Glencore records $17.3bn net profit after coal fires

Glencore’s net profits more than tripled to record $17.3 billion in 2013, as the commodities giant capitalized on high coal prices, energy market chaos and Russia’s invasion.

According to the FTSE 100 trader and miner, $7.1 billion would be returned to shareholders by $5.6 billion in dividends and a $1.5 trillion share buyback program.

The adjusted earnings before interest taxation, amortisation, and depreciation (ebitda), grew by 60% to reach $34.1 billion. This is also a record. This figure, which is almost $17.9billion, was more than half, and up from $5.2billion in 2021. As Russia cut gas supplies to Europe, coal prices rose more than two-fold last year to $17.9 billion. To keep the lights on, countries switched to coal-fired power stations.

Glencore’s commodities traders earned an adjusted ebitda $6.8 billion. $5.6 billion of that was from the sale and purchase of energy products, including oil, fuel, and coal.

Glencore stated that Russia’s invasion invading Ukraine caused one of the most significant dislocations in global oil markets history. “The unimaginable 2022 developments in global oil markets were significant drivers for our industrial and marketing businesses.”

Profits of record proportions helped reduce the company’s net borrowing to nearly zero.

Based in Switzerland, the company mines many commodities. However, it has become increasingly focused on developing metals like cobalt or nickel for electric vehicle batteries and energy transition. Its core coal mining business has been its most profitable segment in the last year.

Glencore’s chief executive officer, Gary Nagle, stated that the global pandemic and recovery from it, as well as years of underinvestment and conflict in Europe, exposed vulnerabilities in energy security, supply chains, and energy security. This led to a volatile and high commodity price environment in 2022, which allowed the group record profits for the year.

Many critics have criticized companies that generated record profits due to the war. Nagle said that it helped customers ensure energy security during times of uncertainty and disruption. We have received letters from these customers expressing our gratitude for being there during their time of need.

“We have helped to facilitate a real transition away from being in able to use Russian material… and allow them keep the lights on to keep their economies running.”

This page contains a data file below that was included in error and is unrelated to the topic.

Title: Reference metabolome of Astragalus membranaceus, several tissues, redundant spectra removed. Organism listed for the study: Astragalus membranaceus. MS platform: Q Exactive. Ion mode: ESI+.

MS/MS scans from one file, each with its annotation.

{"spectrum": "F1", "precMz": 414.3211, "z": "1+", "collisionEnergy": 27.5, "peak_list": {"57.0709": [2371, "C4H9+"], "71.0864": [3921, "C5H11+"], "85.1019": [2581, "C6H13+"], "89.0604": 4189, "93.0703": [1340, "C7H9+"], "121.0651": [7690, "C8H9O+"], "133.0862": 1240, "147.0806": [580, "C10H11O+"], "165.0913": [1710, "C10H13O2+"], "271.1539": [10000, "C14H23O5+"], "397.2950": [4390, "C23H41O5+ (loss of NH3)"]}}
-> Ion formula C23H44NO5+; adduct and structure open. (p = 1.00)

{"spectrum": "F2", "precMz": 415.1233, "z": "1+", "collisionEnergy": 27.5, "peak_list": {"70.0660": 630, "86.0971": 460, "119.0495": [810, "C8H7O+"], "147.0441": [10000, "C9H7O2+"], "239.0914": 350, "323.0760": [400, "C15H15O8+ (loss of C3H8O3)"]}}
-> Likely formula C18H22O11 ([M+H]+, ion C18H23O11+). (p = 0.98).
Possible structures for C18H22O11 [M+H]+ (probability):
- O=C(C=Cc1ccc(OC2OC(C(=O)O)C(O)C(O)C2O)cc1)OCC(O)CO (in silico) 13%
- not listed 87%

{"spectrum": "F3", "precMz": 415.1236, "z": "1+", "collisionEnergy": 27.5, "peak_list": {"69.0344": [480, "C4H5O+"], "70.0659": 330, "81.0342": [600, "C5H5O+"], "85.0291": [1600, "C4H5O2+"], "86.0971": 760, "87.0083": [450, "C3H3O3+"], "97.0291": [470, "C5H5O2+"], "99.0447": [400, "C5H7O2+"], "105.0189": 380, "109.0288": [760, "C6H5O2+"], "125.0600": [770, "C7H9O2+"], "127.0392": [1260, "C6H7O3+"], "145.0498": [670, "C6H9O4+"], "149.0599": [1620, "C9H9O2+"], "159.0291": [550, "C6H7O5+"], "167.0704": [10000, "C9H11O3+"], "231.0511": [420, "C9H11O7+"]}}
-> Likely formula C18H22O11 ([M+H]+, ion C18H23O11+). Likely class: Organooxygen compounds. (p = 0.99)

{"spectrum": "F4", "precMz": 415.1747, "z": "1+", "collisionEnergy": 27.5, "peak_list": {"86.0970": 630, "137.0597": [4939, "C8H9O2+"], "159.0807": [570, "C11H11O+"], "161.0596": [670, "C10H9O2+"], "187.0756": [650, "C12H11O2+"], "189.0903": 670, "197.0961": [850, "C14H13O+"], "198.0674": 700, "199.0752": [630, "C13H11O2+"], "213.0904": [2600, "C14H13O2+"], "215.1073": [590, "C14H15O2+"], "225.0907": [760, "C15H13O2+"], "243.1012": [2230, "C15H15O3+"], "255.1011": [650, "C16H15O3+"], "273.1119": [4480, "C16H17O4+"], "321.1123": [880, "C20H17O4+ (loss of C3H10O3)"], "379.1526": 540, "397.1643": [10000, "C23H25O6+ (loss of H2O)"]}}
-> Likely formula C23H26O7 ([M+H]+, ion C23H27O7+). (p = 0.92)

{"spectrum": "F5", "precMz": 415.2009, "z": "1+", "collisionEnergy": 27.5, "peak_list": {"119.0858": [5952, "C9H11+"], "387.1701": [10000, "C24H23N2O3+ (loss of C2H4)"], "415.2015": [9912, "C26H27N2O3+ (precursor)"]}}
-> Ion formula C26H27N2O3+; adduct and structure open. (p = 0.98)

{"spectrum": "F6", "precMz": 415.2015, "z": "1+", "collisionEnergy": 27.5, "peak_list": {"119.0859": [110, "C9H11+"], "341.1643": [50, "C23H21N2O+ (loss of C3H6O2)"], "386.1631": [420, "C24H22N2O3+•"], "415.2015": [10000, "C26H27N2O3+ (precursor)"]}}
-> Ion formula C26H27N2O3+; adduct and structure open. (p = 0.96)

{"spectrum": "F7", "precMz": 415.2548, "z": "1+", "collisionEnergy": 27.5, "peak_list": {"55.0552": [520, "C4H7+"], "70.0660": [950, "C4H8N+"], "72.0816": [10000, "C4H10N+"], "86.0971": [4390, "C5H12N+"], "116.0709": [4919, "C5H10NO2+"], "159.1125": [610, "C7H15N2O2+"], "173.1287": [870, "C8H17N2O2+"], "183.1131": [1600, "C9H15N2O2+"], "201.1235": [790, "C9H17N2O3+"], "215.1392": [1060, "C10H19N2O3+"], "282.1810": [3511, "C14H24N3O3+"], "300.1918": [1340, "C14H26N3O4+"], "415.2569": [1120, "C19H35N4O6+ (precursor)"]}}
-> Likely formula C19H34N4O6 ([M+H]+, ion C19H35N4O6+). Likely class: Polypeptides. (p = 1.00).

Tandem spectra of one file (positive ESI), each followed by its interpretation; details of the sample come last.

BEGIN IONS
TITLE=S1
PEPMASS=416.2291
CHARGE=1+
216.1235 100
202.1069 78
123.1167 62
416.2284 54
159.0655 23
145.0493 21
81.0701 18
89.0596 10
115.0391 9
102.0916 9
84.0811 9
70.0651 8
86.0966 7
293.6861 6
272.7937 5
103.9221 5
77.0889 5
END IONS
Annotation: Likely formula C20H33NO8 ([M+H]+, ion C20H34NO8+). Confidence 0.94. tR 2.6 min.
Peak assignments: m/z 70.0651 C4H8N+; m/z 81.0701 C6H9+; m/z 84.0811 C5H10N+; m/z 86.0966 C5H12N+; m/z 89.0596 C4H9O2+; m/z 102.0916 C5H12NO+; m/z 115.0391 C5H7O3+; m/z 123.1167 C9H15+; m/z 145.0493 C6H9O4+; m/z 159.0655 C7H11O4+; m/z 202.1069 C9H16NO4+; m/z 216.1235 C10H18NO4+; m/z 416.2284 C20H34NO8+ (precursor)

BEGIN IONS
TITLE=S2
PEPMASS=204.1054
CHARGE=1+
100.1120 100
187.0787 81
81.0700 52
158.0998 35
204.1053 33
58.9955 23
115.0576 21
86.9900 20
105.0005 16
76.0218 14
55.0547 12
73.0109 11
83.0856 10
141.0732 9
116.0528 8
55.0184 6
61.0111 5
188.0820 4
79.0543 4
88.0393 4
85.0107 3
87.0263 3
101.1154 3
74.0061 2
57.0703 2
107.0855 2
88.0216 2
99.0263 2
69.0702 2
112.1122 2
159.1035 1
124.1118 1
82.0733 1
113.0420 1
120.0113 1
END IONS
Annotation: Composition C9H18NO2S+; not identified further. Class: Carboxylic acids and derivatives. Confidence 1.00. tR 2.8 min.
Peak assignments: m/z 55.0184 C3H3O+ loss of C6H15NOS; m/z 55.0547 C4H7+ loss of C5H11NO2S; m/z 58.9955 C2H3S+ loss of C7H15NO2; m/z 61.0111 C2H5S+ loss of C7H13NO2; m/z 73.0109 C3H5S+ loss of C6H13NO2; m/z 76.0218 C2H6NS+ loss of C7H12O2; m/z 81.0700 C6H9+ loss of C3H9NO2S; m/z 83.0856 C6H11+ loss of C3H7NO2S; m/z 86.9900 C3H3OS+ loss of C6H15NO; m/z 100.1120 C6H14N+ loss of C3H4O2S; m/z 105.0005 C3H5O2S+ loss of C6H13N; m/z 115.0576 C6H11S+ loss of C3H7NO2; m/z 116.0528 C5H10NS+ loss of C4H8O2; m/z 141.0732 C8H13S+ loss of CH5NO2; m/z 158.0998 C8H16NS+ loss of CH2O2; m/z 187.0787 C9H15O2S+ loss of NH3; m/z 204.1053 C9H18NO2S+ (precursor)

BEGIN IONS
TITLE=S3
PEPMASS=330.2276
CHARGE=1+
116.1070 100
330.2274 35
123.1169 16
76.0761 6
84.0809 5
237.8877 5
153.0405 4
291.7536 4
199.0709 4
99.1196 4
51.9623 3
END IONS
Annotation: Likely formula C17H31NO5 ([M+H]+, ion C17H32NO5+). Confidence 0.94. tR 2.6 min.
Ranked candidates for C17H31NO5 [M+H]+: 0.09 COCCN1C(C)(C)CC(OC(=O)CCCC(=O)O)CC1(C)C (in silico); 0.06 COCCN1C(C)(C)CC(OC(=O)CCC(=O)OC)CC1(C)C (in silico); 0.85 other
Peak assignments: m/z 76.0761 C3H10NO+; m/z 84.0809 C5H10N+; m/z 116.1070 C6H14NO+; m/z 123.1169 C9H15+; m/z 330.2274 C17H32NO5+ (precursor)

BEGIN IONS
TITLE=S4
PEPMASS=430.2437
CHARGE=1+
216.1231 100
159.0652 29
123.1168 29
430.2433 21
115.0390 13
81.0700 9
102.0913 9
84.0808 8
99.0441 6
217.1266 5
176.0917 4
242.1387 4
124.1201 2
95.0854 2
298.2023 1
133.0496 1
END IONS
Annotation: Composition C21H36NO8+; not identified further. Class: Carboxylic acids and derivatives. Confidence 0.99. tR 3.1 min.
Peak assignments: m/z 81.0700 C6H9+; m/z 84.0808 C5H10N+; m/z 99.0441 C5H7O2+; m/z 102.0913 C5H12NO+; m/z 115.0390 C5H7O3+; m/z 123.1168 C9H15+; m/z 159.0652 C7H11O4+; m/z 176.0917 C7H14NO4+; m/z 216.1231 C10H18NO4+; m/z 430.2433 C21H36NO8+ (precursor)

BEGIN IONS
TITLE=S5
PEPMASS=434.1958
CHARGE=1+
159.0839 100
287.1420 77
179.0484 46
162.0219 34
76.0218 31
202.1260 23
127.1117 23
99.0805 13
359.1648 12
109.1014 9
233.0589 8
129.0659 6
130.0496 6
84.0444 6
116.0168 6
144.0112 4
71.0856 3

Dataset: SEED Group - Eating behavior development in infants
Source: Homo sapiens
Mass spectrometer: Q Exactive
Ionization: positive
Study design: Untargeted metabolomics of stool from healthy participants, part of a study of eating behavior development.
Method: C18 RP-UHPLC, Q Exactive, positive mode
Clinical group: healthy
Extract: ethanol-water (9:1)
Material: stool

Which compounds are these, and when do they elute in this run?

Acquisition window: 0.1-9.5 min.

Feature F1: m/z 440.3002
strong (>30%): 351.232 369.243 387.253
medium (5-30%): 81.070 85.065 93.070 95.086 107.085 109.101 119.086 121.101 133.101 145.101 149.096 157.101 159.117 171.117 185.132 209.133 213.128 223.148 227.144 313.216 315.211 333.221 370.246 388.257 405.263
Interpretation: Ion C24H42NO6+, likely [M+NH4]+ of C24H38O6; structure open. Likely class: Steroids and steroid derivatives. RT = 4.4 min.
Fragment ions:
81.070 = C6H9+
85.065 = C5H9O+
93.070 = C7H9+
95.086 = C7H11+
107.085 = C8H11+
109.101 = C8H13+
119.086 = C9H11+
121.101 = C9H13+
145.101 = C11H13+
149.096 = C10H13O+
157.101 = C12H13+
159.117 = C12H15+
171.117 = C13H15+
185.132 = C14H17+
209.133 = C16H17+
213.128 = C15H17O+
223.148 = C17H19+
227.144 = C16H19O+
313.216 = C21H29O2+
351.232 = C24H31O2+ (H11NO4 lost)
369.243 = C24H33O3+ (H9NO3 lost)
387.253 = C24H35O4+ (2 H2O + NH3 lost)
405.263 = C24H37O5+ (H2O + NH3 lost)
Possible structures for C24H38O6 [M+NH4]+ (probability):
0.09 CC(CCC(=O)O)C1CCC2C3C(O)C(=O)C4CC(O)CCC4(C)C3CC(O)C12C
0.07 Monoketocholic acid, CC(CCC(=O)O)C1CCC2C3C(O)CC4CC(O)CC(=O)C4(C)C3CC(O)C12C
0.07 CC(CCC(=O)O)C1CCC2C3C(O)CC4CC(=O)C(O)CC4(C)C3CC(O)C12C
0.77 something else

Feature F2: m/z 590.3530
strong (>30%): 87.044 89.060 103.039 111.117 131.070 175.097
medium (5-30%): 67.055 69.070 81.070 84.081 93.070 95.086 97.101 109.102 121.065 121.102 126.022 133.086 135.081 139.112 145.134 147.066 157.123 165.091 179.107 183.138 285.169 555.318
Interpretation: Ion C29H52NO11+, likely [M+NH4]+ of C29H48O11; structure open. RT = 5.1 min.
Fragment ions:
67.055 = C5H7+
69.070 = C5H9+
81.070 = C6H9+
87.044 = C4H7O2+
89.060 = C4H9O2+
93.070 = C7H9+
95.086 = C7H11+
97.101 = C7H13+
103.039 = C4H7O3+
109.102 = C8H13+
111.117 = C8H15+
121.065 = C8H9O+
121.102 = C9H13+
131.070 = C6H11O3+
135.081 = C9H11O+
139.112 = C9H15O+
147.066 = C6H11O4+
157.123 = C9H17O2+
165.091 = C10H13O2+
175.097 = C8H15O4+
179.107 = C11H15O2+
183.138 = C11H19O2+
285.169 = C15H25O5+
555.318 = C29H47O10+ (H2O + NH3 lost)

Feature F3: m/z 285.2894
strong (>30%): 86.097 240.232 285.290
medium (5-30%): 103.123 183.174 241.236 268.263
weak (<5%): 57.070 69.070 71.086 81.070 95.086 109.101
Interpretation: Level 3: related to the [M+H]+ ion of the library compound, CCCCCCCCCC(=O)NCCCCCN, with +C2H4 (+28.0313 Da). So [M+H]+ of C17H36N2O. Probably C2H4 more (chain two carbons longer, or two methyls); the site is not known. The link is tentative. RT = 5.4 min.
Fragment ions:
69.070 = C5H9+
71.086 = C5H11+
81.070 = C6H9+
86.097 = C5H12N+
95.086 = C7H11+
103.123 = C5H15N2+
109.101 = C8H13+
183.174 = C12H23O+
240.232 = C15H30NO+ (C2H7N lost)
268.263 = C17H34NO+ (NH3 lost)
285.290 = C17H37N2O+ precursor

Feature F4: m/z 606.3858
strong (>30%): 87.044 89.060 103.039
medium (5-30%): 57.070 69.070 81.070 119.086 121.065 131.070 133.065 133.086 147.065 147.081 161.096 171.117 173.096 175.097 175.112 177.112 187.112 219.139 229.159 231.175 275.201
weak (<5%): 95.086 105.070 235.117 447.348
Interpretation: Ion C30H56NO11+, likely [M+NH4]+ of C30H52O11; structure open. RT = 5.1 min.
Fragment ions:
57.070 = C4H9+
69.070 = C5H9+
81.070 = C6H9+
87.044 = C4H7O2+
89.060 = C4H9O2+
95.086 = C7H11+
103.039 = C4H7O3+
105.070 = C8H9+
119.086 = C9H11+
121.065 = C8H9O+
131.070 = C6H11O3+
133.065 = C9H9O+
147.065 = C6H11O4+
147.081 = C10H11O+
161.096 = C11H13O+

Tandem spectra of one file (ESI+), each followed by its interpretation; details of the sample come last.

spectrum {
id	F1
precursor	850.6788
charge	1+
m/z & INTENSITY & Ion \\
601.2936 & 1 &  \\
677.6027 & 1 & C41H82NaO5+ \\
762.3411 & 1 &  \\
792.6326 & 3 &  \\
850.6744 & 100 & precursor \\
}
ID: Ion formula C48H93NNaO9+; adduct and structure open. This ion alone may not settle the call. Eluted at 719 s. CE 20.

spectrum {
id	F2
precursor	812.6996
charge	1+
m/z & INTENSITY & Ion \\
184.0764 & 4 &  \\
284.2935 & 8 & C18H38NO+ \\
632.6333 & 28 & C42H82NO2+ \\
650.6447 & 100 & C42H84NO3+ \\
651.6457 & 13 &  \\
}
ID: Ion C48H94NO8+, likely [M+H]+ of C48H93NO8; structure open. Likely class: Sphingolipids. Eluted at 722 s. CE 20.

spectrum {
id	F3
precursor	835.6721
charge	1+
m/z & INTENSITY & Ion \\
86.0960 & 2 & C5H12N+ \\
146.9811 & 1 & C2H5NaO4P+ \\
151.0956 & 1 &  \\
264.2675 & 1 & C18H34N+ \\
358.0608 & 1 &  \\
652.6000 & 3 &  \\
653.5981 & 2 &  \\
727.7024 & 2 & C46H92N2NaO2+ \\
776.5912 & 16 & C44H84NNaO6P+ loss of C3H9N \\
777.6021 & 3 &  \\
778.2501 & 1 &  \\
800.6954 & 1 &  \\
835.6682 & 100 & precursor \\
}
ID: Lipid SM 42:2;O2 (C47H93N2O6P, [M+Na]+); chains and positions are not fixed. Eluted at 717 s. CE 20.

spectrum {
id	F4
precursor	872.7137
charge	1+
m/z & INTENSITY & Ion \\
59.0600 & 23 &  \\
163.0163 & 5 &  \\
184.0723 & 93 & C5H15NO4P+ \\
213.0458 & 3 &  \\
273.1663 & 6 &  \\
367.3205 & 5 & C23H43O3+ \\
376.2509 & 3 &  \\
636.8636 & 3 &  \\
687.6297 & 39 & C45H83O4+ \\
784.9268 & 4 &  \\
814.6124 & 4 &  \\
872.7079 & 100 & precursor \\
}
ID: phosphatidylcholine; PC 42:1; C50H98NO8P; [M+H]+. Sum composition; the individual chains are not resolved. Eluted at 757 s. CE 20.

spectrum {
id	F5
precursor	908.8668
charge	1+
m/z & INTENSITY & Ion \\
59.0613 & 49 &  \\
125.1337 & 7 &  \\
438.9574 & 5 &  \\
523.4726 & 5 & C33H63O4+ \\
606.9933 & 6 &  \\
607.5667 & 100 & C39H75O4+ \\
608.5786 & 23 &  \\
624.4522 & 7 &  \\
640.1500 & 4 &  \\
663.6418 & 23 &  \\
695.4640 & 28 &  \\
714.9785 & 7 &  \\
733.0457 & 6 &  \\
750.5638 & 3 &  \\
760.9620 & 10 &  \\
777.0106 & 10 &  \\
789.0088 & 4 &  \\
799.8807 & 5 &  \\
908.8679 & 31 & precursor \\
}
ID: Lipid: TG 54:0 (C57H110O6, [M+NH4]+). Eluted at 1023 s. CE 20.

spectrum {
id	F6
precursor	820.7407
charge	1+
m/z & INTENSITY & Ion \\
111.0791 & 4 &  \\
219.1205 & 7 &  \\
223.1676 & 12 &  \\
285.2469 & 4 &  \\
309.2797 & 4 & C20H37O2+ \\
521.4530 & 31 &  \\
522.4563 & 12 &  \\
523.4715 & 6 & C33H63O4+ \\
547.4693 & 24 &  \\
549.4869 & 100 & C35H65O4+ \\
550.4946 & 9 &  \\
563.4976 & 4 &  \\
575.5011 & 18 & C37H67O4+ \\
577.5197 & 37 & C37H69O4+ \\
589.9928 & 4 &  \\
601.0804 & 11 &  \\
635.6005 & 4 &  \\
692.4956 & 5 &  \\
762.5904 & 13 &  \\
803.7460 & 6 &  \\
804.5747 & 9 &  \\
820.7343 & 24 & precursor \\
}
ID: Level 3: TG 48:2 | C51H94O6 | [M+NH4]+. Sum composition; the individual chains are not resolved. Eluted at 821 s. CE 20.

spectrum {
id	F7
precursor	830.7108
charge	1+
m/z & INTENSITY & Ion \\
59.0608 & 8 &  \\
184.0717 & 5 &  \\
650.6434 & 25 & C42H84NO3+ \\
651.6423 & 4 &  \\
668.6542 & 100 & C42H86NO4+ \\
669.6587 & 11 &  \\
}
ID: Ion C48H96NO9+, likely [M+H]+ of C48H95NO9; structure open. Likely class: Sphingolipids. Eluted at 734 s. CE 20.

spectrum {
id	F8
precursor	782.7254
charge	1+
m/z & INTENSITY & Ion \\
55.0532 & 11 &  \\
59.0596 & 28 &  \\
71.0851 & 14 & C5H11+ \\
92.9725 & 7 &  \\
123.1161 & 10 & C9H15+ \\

He stated that the company had taken some steps to tax its windfalls, including paying higher royalty rates on coal in Queensland, Australia since July, and higher levies starting in Colombia this year.

As Europe’s energy crisis has eased, the record-breaking coal prices that drove the 2022 results have fallen back in the last few months. The industry benchmark for Newcastle coal prices saw prices drop from nearly $400 per tonne at year end to $220 per tonne today.

Glencore informed investors today that its 2023 coal Ebitda, based on spot prices, would nearly halve to $9.3 Billion. Early December, Glencore’s 2023 outlook suggested a coal ebitda estimate of $16.7 billion.

Nagle stated that “some of the tightness was due to panic in the markets and Europe buying significant quantities of coal going into winter. The result has been a milder winter in Europe, increased nuclear use in Europe, and greater renewable generation. Therefore, not all of the coal purchased was burned and there are still some stockspiles in Europe.

Nagle stated that although coal prices have been declining, $200 per tonne is still “a remarkable number”. He said, “We are only in February.” Last year, the war had not yet broken out… Anything could happen to tighten the market quickly.”

Britishvolt losses are ‘immaterial’

After the collapse of the gigafactory, Glencore dismissed its PS40 million investment in Britishvolt as “immaterial”.

Gary Nagle, chief executive at the commodities giant, stated that he still believed that a gigafactory for electric vehicle batteries in Britain would succeed so Glencore could supply it metals. He assured the City, however, that it did not intend to take over the abandoned project. Analysts were told by him that they are not buying the project.

Britishvolt had planned to construct a gigafactory in Northumberland near Blyth, but failed to secure emergency funding. Administrators selected Recharge Industries, an Australian battery startup, as the preferred bidder.

Glencore was a key backer of Britishvolt. It made an initial undisclosed purchase as part of a strategic partnership signed in 2021. Glencore also invested PS40 million last year and extended emergency financing to Britishvolt in November last year before it collapsed. It is estimated that the total amount invested was around PS45 million.

Nagle declined confirmation of the figure, but stated that the sum was “lost due to the rounding given our results”.

Glencore’s investment into Britishvolt was, according to him, “a little like venture capital”, where it “put a little money here and there.” He said, “This one didn’t work — it’s unfortunate.”

“We are not gigafactory investors; we are gigafactory suppliers. Why did we invest money in this gigafactory. We financed them funds because they were worthy. We wanted to see gigafactories succeed. This is because it will help the world decarbonise faster and move more electric cars. It also benefits our company as we can supply critical minerals to these gigafactories.

Nagle stated that Britain and especially the Britishvolt site remained attractive locations for a gigafactory. “We think the UK is a great place. It’s had an extensive history of auto manufacturing, it has a lot knowledge, and it’s got great infrastructure. This refers to the North Sea Link power cable that arrives at Blyth from Norway.